Apple, LinkedIn, Spotify and Twitter have joined a growing chorus of technology companies to hit out at the far right and Donald Trump’s attempt to put white supremacists and leftwing counter-demonstrators at Saturday’s Charlottesville protest on the same moral plane.
Following the lead of Facebook’s Mark Zuckerberg, Google, Go Daddy and others, Apple CEO Tim Cook pledged $1m donations to the Southern Poverty Law Center (SPLC) and the Anti-Defamation League and sent a strongly worded memo to staff, quoting Martin Luther King, about the violence in Charlottesville on Saturday.
“We must not witness or permit such hate and bigotry in our country, and we must be unequivocal about it,” Cook wrote. “This is not about the left or the right, conservative or liberal. It is about human decency and morality.
“I disagree with the president and others who believe that there is a moral equivalence between white supremacists and Nazis, and those who oppose them by standing up for human rights. Equating the two runs counter to our ideals as Americans.”
Apple also pledged to match two-for-one employee donations to human rights groups until 30 September, and said it would roll out donation systems for the SPLC through its iTunes store.
Trump has faced a growing backlash over his defence of those who took part at the far-right rally in Charlottesville, Virginia. On Wednesday the US president was forced to disband two White House business councils that were disintegrating around him in the wake of his remarks. The same day, former US presidents George HW Bush and George W Bush issued a joint statement condemning racial bigotry.
Amid the ongoing fallout from the violence that saw a civil rights activist killed, music subscription service Spotify began removing so-called white power music, flagged by the SPLC as racist “hate bands”.
A Spotify spokesperson said: “Illegal content or material that favours hatred or incites violence against race, religion, sexuality or the like is not tolerated by us. Spotify takes immediate action to remove any such material as soon as it has been brought to our attention.
“We are glad to have been alerted to this content – and have already removed many of the bands identified, while urgently reviewing the remainder.”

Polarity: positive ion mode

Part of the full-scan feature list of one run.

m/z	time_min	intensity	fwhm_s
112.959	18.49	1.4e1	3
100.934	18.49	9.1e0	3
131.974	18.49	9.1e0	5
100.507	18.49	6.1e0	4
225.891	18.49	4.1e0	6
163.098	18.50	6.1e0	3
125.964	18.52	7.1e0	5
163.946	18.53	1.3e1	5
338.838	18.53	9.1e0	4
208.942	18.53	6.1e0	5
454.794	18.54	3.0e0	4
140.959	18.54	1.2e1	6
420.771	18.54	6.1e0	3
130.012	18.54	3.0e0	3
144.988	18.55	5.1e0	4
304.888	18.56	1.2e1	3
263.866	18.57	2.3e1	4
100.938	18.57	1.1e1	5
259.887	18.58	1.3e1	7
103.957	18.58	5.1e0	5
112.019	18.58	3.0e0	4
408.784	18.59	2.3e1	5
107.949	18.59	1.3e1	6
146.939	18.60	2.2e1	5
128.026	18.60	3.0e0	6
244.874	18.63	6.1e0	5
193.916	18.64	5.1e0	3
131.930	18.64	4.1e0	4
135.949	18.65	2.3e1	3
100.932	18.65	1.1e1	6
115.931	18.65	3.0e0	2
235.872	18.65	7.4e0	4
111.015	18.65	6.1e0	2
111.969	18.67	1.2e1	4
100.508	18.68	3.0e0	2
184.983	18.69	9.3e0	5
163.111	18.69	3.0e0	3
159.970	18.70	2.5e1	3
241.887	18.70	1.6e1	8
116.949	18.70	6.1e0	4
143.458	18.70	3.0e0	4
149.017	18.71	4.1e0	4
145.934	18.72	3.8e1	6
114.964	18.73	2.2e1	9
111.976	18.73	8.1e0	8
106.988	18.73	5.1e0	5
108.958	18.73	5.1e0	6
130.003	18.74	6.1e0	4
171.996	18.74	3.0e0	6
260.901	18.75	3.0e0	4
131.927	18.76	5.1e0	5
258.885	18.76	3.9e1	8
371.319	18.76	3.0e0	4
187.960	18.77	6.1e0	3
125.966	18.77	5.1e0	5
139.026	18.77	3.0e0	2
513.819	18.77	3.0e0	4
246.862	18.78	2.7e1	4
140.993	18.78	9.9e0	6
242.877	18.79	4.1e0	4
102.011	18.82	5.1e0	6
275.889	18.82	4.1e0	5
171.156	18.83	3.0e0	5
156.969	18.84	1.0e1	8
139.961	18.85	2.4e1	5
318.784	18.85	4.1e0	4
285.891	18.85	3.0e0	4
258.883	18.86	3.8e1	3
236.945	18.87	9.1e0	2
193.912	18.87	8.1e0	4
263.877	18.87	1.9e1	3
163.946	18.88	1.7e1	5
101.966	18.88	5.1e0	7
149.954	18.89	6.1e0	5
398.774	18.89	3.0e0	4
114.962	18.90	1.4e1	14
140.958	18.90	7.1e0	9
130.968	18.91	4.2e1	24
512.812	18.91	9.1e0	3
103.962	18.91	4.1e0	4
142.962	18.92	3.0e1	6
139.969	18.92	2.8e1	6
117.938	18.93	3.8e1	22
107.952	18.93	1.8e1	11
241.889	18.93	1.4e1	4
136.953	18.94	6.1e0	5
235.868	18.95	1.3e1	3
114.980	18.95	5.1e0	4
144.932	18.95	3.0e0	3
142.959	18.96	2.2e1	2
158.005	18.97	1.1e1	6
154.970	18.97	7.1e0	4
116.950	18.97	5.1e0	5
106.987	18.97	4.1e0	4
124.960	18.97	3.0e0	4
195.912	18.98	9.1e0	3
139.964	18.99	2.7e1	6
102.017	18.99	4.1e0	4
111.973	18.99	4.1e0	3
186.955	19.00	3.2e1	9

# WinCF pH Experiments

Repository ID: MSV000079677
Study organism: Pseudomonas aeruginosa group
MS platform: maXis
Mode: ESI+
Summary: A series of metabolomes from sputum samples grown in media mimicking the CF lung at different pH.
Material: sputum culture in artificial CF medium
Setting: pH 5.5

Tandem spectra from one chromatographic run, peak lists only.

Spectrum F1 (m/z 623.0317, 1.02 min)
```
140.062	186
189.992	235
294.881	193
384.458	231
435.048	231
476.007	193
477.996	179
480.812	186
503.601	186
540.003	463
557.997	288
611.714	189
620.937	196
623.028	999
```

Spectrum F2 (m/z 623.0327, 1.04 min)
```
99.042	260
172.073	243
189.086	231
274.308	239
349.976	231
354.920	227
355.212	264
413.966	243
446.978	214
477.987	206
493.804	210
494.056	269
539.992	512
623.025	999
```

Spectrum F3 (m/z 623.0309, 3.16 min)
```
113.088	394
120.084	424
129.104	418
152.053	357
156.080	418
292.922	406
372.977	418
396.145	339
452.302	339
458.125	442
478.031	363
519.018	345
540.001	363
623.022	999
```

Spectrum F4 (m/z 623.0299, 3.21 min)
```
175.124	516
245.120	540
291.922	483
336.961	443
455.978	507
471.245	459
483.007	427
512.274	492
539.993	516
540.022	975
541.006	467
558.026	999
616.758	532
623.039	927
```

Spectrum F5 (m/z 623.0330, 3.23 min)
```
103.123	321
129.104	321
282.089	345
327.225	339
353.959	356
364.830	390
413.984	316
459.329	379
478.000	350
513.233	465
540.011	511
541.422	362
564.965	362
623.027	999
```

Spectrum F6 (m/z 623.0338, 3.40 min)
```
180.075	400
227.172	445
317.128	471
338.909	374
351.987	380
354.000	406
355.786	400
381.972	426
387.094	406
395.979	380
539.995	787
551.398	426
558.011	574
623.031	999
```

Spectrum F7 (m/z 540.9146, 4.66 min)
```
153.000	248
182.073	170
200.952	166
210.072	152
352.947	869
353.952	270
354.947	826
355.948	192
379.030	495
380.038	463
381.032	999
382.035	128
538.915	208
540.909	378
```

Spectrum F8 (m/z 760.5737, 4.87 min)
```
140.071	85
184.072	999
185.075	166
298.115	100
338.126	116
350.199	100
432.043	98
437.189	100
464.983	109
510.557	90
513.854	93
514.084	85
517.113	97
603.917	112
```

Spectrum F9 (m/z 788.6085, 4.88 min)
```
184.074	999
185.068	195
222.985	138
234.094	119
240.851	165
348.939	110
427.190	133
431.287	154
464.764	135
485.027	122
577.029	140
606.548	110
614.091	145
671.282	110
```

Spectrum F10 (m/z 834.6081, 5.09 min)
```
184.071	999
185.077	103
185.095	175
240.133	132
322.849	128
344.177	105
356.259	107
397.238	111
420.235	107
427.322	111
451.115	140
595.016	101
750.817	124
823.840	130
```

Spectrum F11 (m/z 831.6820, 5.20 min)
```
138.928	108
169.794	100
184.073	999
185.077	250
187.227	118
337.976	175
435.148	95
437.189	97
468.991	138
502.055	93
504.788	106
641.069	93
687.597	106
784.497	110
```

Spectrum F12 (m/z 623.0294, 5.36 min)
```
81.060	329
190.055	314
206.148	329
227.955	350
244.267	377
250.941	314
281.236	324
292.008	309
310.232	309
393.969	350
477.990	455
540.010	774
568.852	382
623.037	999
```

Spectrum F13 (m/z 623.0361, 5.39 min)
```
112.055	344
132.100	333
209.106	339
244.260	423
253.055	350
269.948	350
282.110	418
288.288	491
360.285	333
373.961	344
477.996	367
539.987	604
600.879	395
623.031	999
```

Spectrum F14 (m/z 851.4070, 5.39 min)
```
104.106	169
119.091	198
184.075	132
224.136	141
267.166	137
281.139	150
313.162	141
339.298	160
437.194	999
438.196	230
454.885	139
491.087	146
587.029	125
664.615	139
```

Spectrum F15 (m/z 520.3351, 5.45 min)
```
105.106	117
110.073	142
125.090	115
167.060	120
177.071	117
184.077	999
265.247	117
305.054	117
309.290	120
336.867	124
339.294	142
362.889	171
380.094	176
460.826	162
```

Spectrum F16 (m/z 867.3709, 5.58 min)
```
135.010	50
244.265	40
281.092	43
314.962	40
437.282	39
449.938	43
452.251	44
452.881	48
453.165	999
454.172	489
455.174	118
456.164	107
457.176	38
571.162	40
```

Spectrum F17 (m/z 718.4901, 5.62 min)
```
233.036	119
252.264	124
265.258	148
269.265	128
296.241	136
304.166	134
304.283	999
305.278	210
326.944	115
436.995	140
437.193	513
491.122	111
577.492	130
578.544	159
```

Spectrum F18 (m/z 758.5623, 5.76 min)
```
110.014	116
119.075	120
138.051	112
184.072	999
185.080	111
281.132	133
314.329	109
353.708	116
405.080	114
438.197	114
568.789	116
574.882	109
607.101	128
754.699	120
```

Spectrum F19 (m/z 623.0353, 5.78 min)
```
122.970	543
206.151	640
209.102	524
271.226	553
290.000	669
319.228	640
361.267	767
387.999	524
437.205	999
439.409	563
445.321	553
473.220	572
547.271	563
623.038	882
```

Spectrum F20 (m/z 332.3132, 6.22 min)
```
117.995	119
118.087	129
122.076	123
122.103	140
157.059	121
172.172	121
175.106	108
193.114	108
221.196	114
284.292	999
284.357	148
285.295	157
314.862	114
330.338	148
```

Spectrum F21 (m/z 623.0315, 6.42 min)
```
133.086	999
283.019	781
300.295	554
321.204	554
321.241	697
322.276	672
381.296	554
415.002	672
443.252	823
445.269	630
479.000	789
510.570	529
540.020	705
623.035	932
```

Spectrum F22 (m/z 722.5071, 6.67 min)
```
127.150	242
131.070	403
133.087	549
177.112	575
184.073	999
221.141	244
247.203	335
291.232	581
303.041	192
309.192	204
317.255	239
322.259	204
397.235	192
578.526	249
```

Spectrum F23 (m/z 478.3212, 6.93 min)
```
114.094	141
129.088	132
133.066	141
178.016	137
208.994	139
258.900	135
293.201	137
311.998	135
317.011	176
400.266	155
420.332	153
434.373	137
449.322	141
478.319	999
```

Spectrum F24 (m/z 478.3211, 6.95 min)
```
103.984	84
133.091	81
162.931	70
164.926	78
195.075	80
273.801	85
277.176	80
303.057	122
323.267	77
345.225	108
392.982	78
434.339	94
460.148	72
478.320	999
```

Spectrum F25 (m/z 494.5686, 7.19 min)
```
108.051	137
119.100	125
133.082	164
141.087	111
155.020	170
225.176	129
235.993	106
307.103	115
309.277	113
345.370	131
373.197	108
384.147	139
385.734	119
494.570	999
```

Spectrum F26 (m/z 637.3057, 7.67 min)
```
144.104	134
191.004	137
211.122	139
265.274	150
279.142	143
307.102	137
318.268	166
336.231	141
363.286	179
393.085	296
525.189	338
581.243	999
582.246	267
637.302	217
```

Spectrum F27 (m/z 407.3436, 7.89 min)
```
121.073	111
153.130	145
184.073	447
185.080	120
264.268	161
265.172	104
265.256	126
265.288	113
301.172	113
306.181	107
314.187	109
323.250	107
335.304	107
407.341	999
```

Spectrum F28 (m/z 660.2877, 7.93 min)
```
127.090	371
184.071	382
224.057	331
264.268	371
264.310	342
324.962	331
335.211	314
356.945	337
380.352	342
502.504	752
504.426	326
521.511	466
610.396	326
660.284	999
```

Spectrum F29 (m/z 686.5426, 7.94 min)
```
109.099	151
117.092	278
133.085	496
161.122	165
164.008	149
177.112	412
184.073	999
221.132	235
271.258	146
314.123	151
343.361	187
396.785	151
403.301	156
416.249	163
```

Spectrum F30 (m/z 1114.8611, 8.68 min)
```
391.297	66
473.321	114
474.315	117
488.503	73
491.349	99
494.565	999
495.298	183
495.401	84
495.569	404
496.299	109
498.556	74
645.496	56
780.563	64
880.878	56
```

Twitter has removed accounts affiliated with neo-Nazi site the Daily Stormer, which lost its domain registration earlier this week.
The company said in a statement that its policies prohibit violent threats, harassment and hateful conduct and that Twitter “will take action on accounts violating those policies”. The Daily Stormer accounts were being used to keep followers appraised of its various website moves, as it struggled to stay online, eventually retreating to the dark web to avoid action from tech companies and the Anonymous hacker collective.
Microsoft’s LinkedIn also suspended a page devoted to Daily Stormer and another page belonging to a man associated with the site, Andrew Auernheimer, but declined to comment.
Google’s YouTube also started terminating accounts linked to white supremacists, including that of Christopher Cantwell, a web commentator who has described himself as a white nationalist and said on his site that he had attended the Charlottesville rally. Facebook had also removed Cantwell’s accounts as part of its crackdown on neo-Nazism and hate speech.
The wave of crackdowns against white supremacists and neo-Nazis reflects a rapidly changing mindset among Silicon Valley firms on how far they are willing to go to police hate speech.
Technology companies have taken down violent propaganda from Islamic State and other militant groups, in part in response to government pressure. But most internet companies have traditionally tried to steer clear of making judgments about content except in cases of illegal activity.